Drum roll please………………
And the day has come at last, when I can proudly announce the arrival of the Liberalism in the Americas Digital Archive! Head straight over to the online repository of primary documents at http://liberalism-in-americas.org/ to explore what the archive has on offer. Political pamphlets, essays, political ephemera, books, and periodicals from nineteenth-century Latin America have been included to facilitate research on the development and impact of liberal ideas and political practices across the continent, with a particular focus on Mexico, Argentina, and Peru.
The archive has several key features that we hope researchers will find useful. First, there are a range of browsing options, where the documents can be surveyed according to the country or region they relate to, the year in which they were published, the author, and the key themes that we identified as particularly important to current investigations into Latin American liberalisms: Church and State; Economic Development, Policy and Ideas; Political Culture; Race and Ethnicity; and Women and Gender. Secondly, each document has been catalogued with a range of additional keywords – citizenship, elections, freedom of the press, secularisation, constitutionalism, suffrage, education, industry, taxation, tribute, property, freemasonry, currency, republicanism, imperialism, immigration, and many, many more. In addition to keywords that help to provide researchers with further information about the content and context of archived materials, each document has been catalogued with a short abstract that goes into a little more detail.
In addition to browsing the collection, you can simply search for key terms that interest you. Bear in mind that much of the catalogue information – keywords, abstract, and so on – are entered in English, but that the vast majority of the document titles and content is in Spanish, so it will be necessary to alternate between English and Spanish words in the search function to locate sources of interest.
Once an interesting document has been located, you can access the material in a variety of ways: image files will appear one at a time on the screen, or you can download the entire document as a pdf or text-only format. In the text option, which you can also view alongside the image files, there are numerous errors in transcription, which are the result of imperfect OCR (optical character recognition) technology that sometimes struggles with non-English language text and older fonts. It is this OCR technology that makes the documents fully searchable, which is obviously a bonus, even in imperfect form, but unfortunately we didn’t have the man/woman-power to manually correct the mistakes made by the software in this transcription process.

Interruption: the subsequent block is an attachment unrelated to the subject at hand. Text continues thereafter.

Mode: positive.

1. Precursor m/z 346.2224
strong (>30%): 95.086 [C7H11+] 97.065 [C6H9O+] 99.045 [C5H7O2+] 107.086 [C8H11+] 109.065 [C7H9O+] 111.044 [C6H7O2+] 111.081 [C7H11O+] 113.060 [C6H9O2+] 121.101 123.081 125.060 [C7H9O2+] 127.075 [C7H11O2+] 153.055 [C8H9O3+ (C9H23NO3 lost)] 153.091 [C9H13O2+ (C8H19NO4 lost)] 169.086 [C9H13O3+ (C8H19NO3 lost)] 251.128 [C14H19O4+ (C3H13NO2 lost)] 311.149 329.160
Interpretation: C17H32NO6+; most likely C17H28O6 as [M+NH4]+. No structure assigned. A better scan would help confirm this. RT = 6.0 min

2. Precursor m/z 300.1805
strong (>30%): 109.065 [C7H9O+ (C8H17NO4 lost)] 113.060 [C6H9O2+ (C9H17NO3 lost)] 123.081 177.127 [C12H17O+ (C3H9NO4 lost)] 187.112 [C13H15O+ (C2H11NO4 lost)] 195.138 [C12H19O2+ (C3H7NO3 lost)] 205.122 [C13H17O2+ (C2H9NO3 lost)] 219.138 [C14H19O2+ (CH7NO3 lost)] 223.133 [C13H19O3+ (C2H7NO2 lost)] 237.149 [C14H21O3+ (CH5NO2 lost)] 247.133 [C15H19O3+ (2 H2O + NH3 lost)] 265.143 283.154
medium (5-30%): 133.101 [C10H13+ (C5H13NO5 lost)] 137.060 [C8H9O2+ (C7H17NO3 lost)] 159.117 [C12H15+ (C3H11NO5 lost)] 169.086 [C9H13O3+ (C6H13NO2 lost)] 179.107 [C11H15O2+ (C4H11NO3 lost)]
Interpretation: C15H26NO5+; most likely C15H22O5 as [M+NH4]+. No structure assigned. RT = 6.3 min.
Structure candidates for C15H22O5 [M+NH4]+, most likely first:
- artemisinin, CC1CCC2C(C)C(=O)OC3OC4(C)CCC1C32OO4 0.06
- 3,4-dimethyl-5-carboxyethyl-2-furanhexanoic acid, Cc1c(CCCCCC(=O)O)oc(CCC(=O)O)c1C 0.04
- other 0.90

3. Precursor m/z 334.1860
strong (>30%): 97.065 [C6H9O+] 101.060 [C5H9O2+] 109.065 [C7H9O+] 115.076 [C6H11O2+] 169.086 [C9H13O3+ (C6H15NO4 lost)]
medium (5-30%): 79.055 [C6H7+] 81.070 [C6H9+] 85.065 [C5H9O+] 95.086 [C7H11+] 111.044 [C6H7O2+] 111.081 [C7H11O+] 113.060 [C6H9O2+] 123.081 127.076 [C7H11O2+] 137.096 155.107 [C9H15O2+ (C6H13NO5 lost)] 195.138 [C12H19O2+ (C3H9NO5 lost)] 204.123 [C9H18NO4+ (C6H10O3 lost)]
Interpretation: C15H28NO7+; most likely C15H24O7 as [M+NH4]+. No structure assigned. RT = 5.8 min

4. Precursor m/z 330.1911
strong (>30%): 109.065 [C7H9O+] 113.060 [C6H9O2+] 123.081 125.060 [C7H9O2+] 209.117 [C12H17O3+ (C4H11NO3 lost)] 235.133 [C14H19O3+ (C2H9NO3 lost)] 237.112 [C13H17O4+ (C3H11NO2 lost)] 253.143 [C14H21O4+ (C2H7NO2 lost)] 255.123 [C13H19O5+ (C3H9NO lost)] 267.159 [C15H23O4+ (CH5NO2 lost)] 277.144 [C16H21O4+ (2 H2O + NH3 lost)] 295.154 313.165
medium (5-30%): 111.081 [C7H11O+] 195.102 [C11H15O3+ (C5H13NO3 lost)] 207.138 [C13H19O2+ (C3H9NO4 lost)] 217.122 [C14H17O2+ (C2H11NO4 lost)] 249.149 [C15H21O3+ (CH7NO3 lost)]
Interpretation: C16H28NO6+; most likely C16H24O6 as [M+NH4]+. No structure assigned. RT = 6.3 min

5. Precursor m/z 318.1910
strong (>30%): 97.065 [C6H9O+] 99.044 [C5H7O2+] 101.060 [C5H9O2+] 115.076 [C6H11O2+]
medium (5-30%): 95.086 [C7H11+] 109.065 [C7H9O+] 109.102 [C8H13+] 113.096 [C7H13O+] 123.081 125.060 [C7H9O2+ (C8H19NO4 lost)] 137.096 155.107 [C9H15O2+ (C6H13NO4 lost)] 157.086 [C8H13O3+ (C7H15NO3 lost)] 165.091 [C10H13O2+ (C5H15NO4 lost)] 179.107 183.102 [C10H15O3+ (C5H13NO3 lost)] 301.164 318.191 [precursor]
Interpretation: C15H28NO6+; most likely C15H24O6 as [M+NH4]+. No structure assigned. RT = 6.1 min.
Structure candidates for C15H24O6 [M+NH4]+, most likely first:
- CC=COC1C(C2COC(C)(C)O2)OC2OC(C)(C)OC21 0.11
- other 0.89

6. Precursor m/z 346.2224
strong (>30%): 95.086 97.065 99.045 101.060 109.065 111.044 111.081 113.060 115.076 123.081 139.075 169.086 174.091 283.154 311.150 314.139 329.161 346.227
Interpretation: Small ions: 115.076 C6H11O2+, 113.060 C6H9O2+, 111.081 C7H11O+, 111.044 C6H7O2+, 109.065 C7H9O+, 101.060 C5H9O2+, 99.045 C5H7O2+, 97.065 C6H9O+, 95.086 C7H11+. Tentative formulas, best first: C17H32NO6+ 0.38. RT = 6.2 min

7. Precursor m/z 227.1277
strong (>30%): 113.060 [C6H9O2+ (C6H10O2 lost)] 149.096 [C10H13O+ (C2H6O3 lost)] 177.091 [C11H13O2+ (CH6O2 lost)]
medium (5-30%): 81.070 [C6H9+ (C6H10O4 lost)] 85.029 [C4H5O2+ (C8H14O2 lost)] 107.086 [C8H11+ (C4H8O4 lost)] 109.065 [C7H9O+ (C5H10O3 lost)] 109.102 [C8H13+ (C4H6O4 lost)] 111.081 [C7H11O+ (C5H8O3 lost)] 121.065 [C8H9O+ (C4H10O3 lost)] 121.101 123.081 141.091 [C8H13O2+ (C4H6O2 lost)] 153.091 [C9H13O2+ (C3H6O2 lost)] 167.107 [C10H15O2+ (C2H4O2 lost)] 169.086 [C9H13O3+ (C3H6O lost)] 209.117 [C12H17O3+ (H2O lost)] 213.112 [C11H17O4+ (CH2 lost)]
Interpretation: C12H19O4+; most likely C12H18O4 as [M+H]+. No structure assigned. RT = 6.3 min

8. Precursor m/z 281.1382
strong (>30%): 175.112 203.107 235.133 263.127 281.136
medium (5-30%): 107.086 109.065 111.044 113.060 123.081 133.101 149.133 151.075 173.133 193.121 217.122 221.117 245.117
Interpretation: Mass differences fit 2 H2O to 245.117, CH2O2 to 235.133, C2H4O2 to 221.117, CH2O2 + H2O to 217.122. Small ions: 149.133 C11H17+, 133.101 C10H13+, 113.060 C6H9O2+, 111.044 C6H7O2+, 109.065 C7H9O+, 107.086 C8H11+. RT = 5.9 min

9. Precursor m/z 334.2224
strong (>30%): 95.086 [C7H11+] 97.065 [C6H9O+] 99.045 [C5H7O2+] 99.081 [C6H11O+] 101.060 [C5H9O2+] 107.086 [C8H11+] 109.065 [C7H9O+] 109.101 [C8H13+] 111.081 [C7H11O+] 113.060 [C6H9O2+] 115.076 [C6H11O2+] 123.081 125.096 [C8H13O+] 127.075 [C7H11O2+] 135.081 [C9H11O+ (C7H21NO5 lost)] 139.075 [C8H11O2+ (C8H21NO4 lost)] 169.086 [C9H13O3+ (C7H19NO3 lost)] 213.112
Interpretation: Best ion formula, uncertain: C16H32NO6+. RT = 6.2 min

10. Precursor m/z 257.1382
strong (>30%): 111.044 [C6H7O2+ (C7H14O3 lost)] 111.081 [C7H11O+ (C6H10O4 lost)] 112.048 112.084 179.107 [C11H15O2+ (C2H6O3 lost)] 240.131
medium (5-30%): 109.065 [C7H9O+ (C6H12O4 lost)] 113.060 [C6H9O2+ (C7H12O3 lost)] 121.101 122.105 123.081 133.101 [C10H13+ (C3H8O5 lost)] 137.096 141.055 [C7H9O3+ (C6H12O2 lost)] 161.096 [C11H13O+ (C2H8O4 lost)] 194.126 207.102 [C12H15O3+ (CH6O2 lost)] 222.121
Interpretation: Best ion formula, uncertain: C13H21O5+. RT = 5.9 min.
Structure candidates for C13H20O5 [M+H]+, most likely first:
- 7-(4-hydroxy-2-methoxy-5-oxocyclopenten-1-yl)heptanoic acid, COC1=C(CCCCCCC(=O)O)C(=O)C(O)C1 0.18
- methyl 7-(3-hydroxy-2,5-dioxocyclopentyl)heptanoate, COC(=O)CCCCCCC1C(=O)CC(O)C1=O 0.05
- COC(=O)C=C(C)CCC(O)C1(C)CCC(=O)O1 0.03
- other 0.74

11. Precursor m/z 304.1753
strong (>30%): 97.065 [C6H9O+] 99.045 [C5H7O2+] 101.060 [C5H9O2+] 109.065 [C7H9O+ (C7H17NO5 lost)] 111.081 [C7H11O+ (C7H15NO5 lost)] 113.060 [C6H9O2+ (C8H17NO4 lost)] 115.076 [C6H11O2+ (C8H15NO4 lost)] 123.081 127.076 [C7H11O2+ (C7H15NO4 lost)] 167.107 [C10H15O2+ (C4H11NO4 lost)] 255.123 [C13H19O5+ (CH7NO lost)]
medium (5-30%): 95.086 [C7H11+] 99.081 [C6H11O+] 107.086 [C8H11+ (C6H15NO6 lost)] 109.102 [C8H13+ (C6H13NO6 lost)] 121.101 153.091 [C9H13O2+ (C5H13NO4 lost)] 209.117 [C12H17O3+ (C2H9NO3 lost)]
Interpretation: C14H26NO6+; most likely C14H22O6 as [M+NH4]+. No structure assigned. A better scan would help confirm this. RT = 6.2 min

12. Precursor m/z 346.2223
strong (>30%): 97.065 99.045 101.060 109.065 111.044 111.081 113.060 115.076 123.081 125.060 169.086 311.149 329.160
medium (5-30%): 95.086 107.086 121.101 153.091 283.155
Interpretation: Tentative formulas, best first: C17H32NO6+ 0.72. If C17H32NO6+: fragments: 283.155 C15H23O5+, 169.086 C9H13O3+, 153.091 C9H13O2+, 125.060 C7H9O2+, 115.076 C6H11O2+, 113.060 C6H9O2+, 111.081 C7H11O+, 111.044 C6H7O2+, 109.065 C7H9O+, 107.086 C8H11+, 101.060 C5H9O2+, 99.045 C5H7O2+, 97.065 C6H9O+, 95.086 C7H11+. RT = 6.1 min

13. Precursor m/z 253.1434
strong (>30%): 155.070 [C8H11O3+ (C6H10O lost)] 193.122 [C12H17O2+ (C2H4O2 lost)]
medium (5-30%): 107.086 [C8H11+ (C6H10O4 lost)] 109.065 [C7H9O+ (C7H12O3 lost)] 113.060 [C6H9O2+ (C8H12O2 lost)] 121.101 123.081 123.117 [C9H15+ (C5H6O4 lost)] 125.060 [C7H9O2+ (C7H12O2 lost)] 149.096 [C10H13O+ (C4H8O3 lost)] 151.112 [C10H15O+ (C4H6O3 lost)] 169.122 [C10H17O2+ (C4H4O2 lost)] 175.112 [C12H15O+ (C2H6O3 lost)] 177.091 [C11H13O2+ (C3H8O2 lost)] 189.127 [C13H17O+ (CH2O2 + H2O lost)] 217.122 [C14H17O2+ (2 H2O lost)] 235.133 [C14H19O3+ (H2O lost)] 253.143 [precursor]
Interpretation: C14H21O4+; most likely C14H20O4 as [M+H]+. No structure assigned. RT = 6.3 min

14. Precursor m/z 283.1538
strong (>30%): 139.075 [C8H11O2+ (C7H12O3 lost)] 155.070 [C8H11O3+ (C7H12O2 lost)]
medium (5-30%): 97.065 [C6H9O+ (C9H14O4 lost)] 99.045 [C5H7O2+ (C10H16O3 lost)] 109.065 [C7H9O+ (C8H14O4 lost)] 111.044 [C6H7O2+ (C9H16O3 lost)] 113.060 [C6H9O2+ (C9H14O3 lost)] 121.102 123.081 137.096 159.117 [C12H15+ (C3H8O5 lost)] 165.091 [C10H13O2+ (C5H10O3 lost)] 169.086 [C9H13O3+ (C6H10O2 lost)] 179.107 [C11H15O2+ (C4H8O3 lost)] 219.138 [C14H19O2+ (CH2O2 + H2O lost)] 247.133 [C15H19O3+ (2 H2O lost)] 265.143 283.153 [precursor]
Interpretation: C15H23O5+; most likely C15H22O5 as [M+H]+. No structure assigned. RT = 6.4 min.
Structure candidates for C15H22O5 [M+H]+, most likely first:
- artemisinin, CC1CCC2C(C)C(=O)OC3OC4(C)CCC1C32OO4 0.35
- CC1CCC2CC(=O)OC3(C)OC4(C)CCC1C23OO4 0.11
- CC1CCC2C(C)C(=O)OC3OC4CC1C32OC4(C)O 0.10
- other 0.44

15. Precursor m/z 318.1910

But you can get involved, and help us to improve the search and text-only functions by correcting any mistakes that you notice in the transcriptions. To do this, you will need to create an account and log-in – this is purely so that we can verify changes are being made by actual people, and not some evil spamming machine; there is no charge, and creating an account will result in no undesired emailing etc. Once you’ve logged in, you can check the original image against the text and make any changes to the text transcription that you can. Your changes will then get sent to me for approval.This will make the text-only option of viewing documents more accurate for subsequent users and will also make the search function more reliable, so it’s very valuable work! If everyone who uses the database edited a single document that they used or downloaded, together we will make an enormous difference!
Well, I hope everyone will find the archive useful for their research. Feel free to get in touch if you notice any errors that can’t be corrected from your own account and I’ll endeavor to correct them.
Over the next couple of weeks, in celebration of the archive’s birth, we’re going to be hearing from Sarah Backhouse, the Liberalism in the Americas’ tireless research assistant who catalogued the archive material, about her experiences working on the archive. As you all get familiar with the resources, we’d love to hear any stories about your encounter with unexpected documents and how you’re using them, so do get in touch!